If you’re visiting the Volcano Art Center on the Big Island, you may be surprised to see prints and paintings of a bird that is not commonly associated with the islands – A crow! A cousin of mainland crows, the ‘alalā (Hawaiian crow) is one of the rarest birds in the world, and is in fact endemic to Hawai’i Island. 

Imagine the ancient Hawaiians stepping out of their voyaging canoes and hearing the musical call of an ink-black bird as it spread the seeds of various native forest plants. Indeed, the ‘alalā arrived in Hawaiʻi before humans first settled here, acclimating to the dry and semi-dry forests of South Kohala, Kona, Kaʻū, and our own district of Puna.

The crows’ calls led to their name, ‘alalā, which means “to bawl, bleat, cry, or squeal” in Hawaiian. Revered as sacred ʻaumākua or spiritual family guardians, the ‘alalā inspired a style of Hawaiian chanting with its vocalizations.

The Recovery Story of the ‘Alalā

Found nowhere else on the planet, the ‘alalā is the last survivor of the five native crow species that once lived in Hawai’i. Disease carried by feral cats, rats, and mongooses; habitat degradation and loss; hunting; and predation by non-native species have all threatened the ‘alalā to the point of endangerment. 

In the 1970s, a handful of ‘alalā were brought into captivity after a dramatic decline in their population. A single pair of ʻalalā was last observed in South Kona in 2002, and the crow has been considered extinct in the wild ever since.

For years, the ‘alalā has lived in captivity only. 

In 2016, however, a partnership between the State of Hawaiʻi Department of Land and Natural Resources, the State of Hawaiʻi Division of Forestry and Wildlife, the U.S. Fish and Wildlife Service, and San Diego Zoo Wildlife Alliance known as the ʻAlalā Project was formed to restore Hawaii’s native crow to the wild.

By 2018, the ʻAlalā Project was successful in releasing a healthy flock of ‘alalā into the wild. A year ago, however, the remaining ‘alalā had to be recaptured in response to recent mortalities and threats to their survival.

Conservationists are bringing the ‘alalā into the conservation breeding program at the Keauhou Bird Conservation Center (KBCC) for their protection, and for their assistance as well! Having successfully lived in the wild for 2 to 3 years, the recaptured ‘alalā possess knowledge about foraging, predator avoidance, and other social behaviors that may be passed on to the Hawaiian crows already in the conservation breeding program, aiding with recovery efforts.

Today, there are a sustainable number of ‘alalā ready for release, thanks to the outstanding success of the captive breeding program. The ʻAlalā Project is working on the project’s next steps and a new chapter in the recovery story of the ‘alalā, identifying and reducing threats in order to help the ‘alalā survive and thrive in the future. The ʻAlalā Project remains hopeful that we can once again see this very intelligent, vital Hawaiian birds in more than just an artist’s portal, but in their forest homes as well.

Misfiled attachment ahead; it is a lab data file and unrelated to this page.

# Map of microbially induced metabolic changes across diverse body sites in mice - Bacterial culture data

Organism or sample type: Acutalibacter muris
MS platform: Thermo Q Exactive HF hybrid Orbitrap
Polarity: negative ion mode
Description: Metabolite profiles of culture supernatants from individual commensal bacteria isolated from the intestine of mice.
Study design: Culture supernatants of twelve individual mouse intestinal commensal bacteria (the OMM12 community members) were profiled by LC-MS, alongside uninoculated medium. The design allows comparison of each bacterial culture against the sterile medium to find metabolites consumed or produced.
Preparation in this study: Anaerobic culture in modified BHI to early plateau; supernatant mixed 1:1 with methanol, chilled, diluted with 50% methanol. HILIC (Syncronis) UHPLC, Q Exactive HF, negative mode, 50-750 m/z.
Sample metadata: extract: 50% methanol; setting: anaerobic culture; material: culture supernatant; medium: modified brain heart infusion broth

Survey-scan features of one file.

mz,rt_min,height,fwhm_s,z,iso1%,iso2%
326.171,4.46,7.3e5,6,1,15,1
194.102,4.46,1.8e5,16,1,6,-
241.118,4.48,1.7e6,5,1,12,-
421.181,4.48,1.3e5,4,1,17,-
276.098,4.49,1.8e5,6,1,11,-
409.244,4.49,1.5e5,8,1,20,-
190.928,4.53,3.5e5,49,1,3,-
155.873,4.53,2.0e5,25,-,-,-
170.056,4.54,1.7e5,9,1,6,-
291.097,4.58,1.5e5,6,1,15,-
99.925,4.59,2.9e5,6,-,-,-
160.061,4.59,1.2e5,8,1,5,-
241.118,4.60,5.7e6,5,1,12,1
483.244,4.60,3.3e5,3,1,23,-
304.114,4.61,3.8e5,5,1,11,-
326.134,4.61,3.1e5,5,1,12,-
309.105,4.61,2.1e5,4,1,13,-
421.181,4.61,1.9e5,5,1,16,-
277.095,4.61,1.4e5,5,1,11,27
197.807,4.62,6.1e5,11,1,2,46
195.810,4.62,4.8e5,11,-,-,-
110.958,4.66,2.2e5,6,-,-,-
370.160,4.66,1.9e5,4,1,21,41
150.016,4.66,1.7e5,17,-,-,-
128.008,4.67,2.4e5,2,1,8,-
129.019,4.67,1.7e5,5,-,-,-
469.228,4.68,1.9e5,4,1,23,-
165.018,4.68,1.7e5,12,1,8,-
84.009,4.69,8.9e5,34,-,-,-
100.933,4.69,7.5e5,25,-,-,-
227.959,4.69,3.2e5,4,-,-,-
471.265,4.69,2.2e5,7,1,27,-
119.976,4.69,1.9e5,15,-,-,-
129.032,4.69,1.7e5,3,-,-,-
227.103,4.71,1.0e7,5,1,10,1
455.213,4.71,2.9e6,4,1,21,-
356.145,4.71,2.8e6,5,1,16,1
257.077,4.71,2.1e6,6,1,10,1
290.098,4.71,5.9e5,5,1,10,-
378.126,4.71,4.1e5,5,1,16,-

Restoring the ʻAlalā to the Wild

There is a shared ancestry among Hawaiian landscapes, people, plants, and animals, including the ‘alalā. By restoring the alalā to the wild, we are welcoming home a family member that has been away for far too long. 

These birds are treasures of our island, and their return means the alalā can once again help build and restore our beautiful Hawaiian forest. There is much we can all do to help, including:

  • Subscribe to the ʻAlalā Project’s monthly newsletter by clicking here. 
  • Become an ʻAlalā Ambassador by sharing what you’ve learned about the ‘alalā with your family and friends.
  • Participate in a service-learning project at the Keauhou Bird Conservation Center (KBCC) if you are an educator. These projects typically involve an educational tour and planting of native trees to help restore a Hawaiian forest. Teachers can also get a list of resources, including activities and education programs, here
  • Advocate for the ‘alalā and other native species by contacting your government representatives.
  • Visit the ʻAlalā Project’s website for more information on the ‘alalā’s release and recovery, upcoming events to support the project, and for more ways to get involved.
  • Run in or volunteer for the 2021 Hawai’i Bird Conservation Marathon on Sunday, December 19, 2021.

Both the Keauhou Bird Conservation Center and the Bird Conservation Marathon’s start at the Volcano Golf Course are minutes away from our historic cottages in Volcano Village, making our vacation rentals the perfect location for those who want to experience the island while supporting Hawaii’s conservation efforts

When you book a stay at Tutu’s Place or the Ola’a House, you’ll experience the sights and sounds of Volcano Village, Hawai’i Volcanoes National Park, and the surrounding area, and see why we’re so passionate about protecting our native plants and animals. 

E Hoʻolāʻau Hou ka ʻAlalā: May the ʻAlalā thrive once again in their forest home!